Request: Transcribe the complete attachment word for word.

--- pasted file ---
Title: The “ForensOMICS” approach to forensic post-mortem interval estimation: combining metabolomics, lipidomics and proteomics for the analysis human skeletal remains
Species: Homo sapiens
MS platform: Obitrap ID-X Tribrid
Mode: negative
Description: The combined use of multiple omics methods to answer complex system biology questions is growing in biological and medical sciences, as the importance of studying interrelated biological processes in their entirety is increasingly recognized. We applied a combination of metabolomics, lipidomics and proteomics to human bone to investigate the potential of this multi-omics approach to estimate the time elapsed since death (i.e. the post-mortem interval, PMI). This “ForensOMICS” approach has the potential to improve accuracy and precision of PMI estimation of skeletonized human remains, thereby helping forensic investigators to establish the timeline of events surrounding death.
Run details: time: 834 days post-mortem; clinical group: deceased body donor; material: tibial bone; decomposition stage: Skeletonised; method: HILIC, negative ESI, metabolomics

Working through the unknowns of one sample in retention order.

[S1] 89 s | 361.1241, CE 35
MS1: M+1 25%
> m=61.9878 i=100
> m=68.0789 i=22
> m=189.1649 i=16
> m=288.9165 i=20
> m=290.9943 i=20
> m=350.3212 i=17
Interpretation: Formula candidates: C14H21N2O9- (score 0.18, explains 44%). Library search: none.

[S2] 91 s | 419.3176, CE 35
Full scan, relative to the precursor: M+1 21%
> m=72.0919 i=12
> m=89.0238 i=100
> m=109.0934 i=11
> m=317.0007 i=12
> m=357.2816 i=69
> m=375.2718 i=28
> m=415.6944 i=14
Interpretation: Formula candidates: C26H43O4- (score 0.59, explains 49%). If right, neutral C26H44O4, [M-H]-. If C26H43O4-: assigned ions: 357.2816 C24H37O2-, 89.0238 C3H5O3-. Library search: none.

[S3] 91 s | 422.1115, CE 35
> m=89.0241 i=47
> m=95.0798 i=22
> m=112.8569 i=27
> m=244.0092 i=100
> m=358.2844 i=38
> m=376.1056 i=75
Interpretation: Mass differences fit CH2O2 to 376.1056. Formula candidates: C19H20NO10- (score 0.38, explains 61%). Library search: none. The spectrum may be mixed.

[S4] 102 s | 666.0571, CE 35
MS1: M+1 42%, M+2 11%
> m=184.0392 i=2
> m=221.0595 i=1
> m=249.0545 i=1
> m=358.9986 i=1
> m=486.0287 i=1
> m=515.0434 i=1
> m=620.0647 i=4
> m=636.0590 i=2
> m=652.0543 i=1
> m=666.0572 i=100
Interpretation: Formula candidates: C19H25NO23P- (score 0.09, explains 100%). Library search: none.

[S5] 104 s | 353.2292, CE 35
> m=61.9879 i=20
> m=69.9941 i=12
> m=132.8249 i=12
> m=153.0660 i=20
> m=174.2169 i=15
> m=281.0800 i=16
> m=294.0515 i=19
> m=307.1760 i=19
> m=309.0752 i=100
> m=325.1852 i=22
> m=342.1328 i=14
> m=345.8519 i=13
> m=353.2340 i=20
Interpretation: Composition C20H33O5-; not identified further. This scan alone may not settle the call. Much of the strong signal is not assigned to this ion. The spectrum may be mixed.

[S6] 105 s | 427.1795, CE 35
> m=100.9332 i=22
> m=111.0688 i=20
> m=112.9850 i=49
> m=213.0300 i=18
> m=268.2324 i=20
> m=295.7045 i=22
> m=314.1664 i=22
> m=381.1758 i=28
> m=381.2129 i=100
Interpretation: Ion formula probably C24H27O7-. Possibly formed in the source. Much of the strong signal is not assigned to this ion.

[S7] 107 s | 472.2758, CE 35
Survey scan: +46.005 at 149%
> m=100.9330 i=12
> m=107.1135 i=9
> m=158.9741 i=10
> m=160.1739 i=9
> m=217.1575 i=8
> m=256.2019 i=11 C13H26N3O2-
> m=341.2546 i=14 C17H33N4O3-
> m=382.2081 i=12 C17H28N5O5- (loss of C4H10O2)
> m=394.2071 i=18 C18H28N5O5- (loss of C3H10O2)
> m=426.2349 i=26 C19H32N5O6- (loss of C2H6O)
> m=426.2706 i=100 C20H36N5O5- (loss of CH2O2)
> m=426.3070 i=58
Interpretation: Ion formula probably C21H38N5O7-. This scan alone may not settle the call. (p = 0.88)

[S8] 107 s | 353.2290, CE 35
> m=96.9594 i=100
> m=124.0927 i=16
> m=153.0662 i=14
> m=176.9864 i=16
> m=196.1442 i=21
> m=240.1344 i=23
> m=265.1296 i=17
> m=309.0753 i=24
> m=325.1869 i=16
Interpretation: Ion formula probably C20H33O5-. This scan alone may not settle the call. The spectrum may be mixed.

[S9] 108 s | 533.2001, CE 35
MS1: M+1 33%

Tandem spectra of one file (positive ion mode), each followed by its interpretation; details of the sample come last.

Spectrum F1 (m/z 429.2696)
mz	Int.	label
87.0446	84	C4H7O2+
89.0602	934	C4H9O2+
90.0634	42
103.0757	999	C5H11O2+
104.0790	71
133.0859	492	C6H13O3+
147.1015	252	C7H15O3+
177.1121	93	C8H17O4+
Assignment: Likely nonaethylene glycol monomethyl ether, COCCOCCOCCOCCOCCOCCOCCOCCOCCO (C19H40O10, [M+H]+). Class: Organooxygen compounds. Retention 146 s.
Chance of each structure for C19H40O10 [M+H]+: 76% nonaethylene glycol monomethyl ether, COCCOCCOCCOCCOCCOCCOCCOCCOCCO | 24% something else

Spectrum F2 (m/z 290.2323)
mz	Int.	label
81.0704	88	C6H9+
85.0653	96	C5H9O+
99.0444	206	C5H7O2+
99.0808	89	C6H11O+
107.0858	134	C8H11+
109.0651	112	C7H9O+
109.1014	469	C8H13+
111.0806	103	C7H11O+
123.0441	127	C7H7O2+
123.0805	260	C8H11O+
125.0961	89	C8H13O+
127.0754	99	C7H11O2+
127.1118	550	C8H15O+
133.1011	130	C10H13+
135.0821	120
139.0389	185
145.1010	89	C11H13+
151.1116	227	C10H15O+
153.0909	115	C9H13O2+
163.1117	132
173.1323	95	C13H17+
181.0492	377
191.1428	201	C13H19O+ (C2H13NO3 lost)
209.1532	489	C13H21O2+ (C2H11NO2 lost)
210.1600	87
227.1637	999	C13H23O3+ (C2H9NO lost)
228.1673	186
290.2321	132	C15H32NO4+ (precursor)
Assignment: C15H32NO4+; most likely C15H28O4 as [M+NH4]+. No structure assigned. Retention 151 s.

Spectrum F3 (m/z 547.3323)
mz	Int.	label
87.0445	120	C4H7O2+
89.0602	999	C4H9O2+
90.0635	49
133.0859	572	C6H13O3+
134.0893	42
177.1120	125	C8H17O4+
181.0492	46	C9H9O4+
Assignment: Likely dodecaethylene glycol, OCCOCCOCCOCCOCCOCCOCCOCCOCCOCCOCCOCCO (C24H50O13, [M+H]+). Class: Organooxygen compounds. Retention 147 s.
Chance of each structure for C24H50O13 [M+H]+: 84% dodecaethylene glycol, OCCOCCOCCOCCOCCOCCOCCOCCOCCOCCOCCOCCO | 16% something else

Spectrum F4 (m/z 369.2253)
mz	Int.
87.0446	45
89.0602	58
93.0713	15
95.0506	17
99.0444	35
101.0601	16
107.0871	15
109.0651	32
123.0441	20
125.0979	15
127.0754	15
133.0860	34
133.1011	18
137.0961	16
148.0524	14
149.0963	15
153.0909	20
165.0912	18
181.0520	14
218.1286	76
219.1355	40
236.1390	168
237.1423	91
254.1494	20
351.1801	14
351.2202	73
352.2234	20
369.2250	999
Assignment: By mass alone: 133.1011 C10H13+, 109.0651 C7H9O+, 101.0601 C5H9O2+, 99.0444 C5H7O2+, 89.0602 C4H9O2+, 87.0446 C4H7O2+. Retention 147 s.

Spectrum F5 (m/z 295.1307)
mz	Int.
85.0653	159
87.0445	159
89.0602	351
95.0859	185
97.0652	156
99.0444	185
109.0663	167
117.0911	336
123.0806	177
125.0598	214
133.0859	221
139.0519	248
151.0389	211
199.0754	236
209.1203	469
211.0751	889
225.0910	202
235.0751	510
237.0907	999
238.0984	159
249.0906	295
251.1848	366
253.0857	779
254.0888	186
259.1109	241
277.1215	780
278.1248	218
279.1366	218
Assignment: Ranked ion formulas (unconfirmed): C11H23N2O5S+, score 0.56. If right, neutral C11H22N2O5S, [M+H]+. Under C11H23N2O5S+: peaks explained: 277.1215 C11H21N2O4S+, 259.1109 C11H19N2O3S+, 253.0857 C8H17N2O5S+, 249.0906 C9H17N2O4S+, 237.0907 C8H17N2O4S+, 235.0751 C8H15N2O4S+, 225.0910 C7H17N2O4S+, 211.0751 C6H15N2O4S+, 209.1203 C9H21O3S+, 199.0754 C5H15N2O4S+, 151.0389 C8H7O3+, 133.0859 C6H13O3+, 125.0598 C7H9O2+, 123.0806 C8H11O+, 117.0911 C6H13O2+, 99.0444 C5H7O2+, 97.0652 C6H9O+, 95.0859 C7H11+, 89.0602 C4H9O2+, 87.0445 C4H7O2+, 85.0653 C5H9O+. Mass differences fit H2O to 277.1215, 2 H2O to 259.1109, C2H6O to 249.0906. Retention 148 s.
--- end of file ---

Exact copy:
Title: The “ForensOMICS” approach to forensic post-mortem interval estimation: combining metabolomics, lipidomics and proteomics for the analysis human skeletal remains
Species: Homo sapiens
MS platform: Obitrap ID-X Tribrid
Mode: negative
Description: The combined use of multiple omics methods to answer complex system biology questions is growing in biological and medical sciences, as the importance of studying interrelated biological processes in their entirety is increasingly recognized. We applied a combination of metabolomics, lipidomics and proteomics to human bone to investigate the potential of this multi-omics approach to estimate the time elapsed since death (i.e. the post-mortem interval, PMI). This “ForensOMICS” approach has the potential to improve accuracy and precision of PMI estimation of skeletonized human remains, thereby helping forensic investigators to establish the timeline of events surrounding death.
Run details: time: 834 days post-mortem; clinical group: deceased body donor; material: tibial bone; decomposition stage: Skeletonised; method: HILIC, negative ESI, metabolomics

Working through the unknowns of one sample in retention order.

[S1] 89 s | 361.1241, CE 35
MS1: M+1 25%
> m=61.9878 i=100
> m=68.0789 i=22
> m=189.1649 i=16
> m=288.9165 i=20
> m=290.9943 i=20
> m=350.3212 i=17
Interpretation: Formula candidates: C14H21N2O9- (score 0.18, explains 44%). Library search: none.

[S2] 91 s | 419.3176, CE 35
Full scan, relative to the precursor: M+1 21%
> m=72.0919 i=12
> m=89.0238 i=100
> m=109.0934 i=11
> m=317.0007 i=12
> m=357.2816 i=69
> m=375.2718 i=28
> m=415.6944 i=14
Interpretation: Formula candidates: C26H43O4- (score 0.59, explains 49%). If right, neutral C26H44O4, [M-H]-. If C26H43O4-: assigned ions: 357.2816 C24H37O2-, 89.0238 C3H5O3-. Library search: none.

[S3] 91 s | 422.1115, CE 35
> m=89.0241 i=47
> m=95.0798 i=22
> m=112.8569 i=27
> m=244.0092 i=100
> m=358.2844 i=38
> m=376.1056 i=75
Interpretation: Mass differences fit CH2O2 to 376.1056. Formula candidates: C19H20NO10- (score 0.38, explains 61%). Library search: none. The spectrum may be mixed.

[S4] 102 s | 666.0571, CE 35
MS1: M+1 42%, M+2 11%
> m=184.0392 i=2
> m=221.0595 i=1
> m=249.0545 i=1
> m=358.9986 i=1
> m=486.0287 i=1
> m=515.0434 i=1
> m=620.0647 i=4
> m=636.0590 i=2
> m=652.0543 i=1
> m=666.0572 i=100
Interpretation: Formula candidates: C19H25NO23P- (score 0.09, explains 100%). Library search: none.

[S5] 104 s | 353.2292, CE 35
> m=61.9879 i=20
> m=69.9941 i=12
> m=132.8249 i=12
> m=153.0660 i=20
> m=174.2169 i=15
> m=281.0800 i=16
> m=294.0515 i=19
> m=307.1760 i=19
> m=309.0752 i=100
> m=325.1852 i=22
> m=342.1328 i=14
> m=345.8519 i=13
> m=353.2340 i=20
Interpretation: Composition C20H33O5-; not identified further. This scan alone may not settle the call. Much of the strong signal is not assigned to this ion. The spectrum may be mixed.

[S6] 105 s | 427.1795, CE 35
> m=100.9332 i=22
> m=111.0688 i=20
> m=112.9850 i=49
> m=213.0300 i=18
> m=268.2324 i=20
> m=295.7045 i=22
> m=314.1664 i=22
> m=381.1758 i=28
> m=381.2129 i=100
Interpretation: Ion formula probably C24H27O7-. Possibly formed in the source. Much of the strong signal is not assigned to this ion.

[S7] 107 s | 472.2758, CE 35
Survey scan: +46.005 at 149%
> m=100.9330 i=12
> m=107.1135 i=9
> m=158.9741 i=10
> m=160.1739 i=9
> m=217.1575 i=8
> m=256.2019 i=11 C13H26N3O2-
> m=341.2546 i=14 C17H33N4O3-
> m=382.2081 i=12 C17H28N5O5- (loss of C4H10O2)
> m=394.2071 i=18 C18H28N5O5- (loss of C3H10O2)
> m=426.2349 i=26 C19H32N5O6- (loss of C2H6O)
> m=426.2706 i=100 C20H36N5O5- (loss of CH2O2)
> m=426.3070 i=58
Interpretation: Ion formula probably C21H38N5O7-. This scan alone may not settle the call. (p = 0.88)

[S8] 107 s | 353.2290, CE 35
> m=96.9594 i=100
> m=124.0927 i=16
> m=153.0662 i=14
> m=176.9864 i=16
> m=196.1442 i=21
> m=240.1344 i=23
> m=265.1296 i=17
> m=309.0753 i=24
> m=325.1869 i=16
Interpretation: Ion formula probably C20H33O5-. This scan alone may not settle the call. The spectrum may be mixed.

[S9] 108 s | 533.2001, CE 35
MS1: M+1 33%

Tandem spectra of one file (positive ion mode), each followed by its interpretation; details of the sample come last.

Spectrum F1 (m/z 429.2696)
mz	Int.	label
87.0446	84	C4H7O2+
89.0602	934	C4H9O2+
90.0634	42
103.0757	999	C5H11O2+
104.0790	71
133.0859	492	C6H13O3+
147.1015	252	C7H15O3+
177.1121	93	C8H17O4+
Assignment: Likely nonaethylene glycol monomethyl ether, COCCOCCOCCOCCOCCOCCOCCOCCOCCO (C19H40O10, [M+H]+). Class: Organooxygen compounds. Retention 146 s.
Chance of each structure for C19H40O10 [M+H]+: 76% nonaethylene glycol monomethyl ether, COCCOCCOCCOCCOCCOCCOCCOCCOCCO | 24% something else

Spectrum F2 (m/z 290.2323)
mz	Int.	label
81.0704	88	C6H9+
85.0653	96	C5H9O+
99.0444	206	C5H7O2+
99.0808	89	C6H11O+
107.0858	134	C8H11+
109.0651	112	C7H9O+
109.1014	469	C8H13+
111.0806	103	C7H11O+
123.0441	127	C7H7O2+
123.0805	260	C8H11O+
125.0961	89	C8H13O+
127.0754	99	C7H11O2+
127.1118	550	C8H15O+
133.1011	130	C10H13+
135.0821	120
139.0389	185
145.1010	89	C11H13+
151.1116	227	C10H15O+
153.0909	115	C9H13O2+
163.1117	132
173.1323	95	C13H17+
181.0492	377
191.1428	201	C13H19O+ (C2H13NO3 lost)
209.1532	489	C13H21O2+ (C2H11NO2 lost)
210.1600	87
227.1637	999	C13H23O3+ (C2H9NO lost)
228.1673	186
290.2321	132	C15H32NO4+ (precursor)
Assignment: C15H32NO4+; most likely C15H28O4 as [M+NH4]+. No structure assigned. Retention 151 s.

Spectrum F3 (m/z 547.3323)
mz	Int.	label
87.0445	120	C4H7O2+
89.0602	999	C4H9O2+
90.0635	49
133.0859	572	C6H13O3+
134.0893	42
177.1120	125	C8H17O4+
181.0492	46	C9H9O4+
Assignment: Likely dodecaethylene glycol, OCCOCCOCCOCCOCCOCCOCCOCCOCCOCCOCCOCCO (C24H50O13, [M+H]+). Class: Organooxygen compounds. Retention 147 s.
Chance of each structure for C24H50O13 [M+H]+: 84% dodecaethylene glycol, OCCOCCOCCOCCOCCOCCOCCOCCOCCOCCOCCOCCO | 16% something else

Spectrum F4 (m/z 369.2253)
mz	Int.
87.0446	45
89.0602	58
93.0713	15
95.0506	17
99.0444	35
101.0601	16
107.0871	15
109.0651	32
123.0441	20
125.0979	15
127.0754	15
133.0860	34
133.1011	18
137.0961	16
148.0524	14
149.0963	15
153.0909	20
165.0912	18
181.0520	14
218.1286	76
219.1355	40
236.1390	168
237.1423	91
254.1494	20
351.1801	14
351.2202	73
352.2234	20
369.2250	999
Assignment: By mass alone: 133.1011 C10H13+, 109.0651 C7H9O+, 101.0601 C5H9O2+, 99.0444 C5H7O2+, 89.0602 C4H9O2+, 87.0446 C4H7O2+. Retention 147 s.

Spectrum F5 (m/z 295.1307)
mz	Int.
85.0653	159
87.0445	159
89.0602	351
95.0859	185
97.0652	156
99.0444	185
109.0663	167
117.0911	336
123.0806	177
125.0598	214
133.0859	221
139.0519	248
151.0389	211
199.0754	236
209.1203	469
211.0751	889
225.0910	202
235.0751	510
237.0907	999
238.0984	159
249.0906	295
251.1848	366
253.0857	779
254.0888	186
259.1109	241
277.1215	780
278.1248	218
279.1366	218
Assignment: Ranked ion formulas (unconfirmed): C11H23N2O5S+, score 0.56. If right, neutral C11H22N2O5S, [M+H]+. Under C11H23N2O5S+: peaks explained: 277.1215 C11H21N2O4S+, 259.1109 C11H19N2O3S+, 253.0857 C8H17N2O5S+, 249.0906 C9H17N2O4S+, 237.0907 C8H17N2O4S+, 235.0751 C8H15N2O4S+, 225.0910 C7H17N2O4S+, 211.0751 C6H15N2O4S+, 209.1203 C9H21O3S+, 199.0754 C5H15N2O4S+, 151.0389 C8H7O3+, 133.0859 C6H13O3+, 125.0598 C7H9O2+, 123.0806 C8H11O+, 117.0911 C6H13O2+, 99.0444 C5H7O2+, 97.0652 C6H9O+, 95.0859 C7H11+, 89.0602 C4H9O2+, 87.0445 C4H7O2+, 85.0653 C5H9O+. Mass differences fit H2O to 277.1215, 2 H2O to 259.1109, C2H6O to 249.0906. Retention 148 s.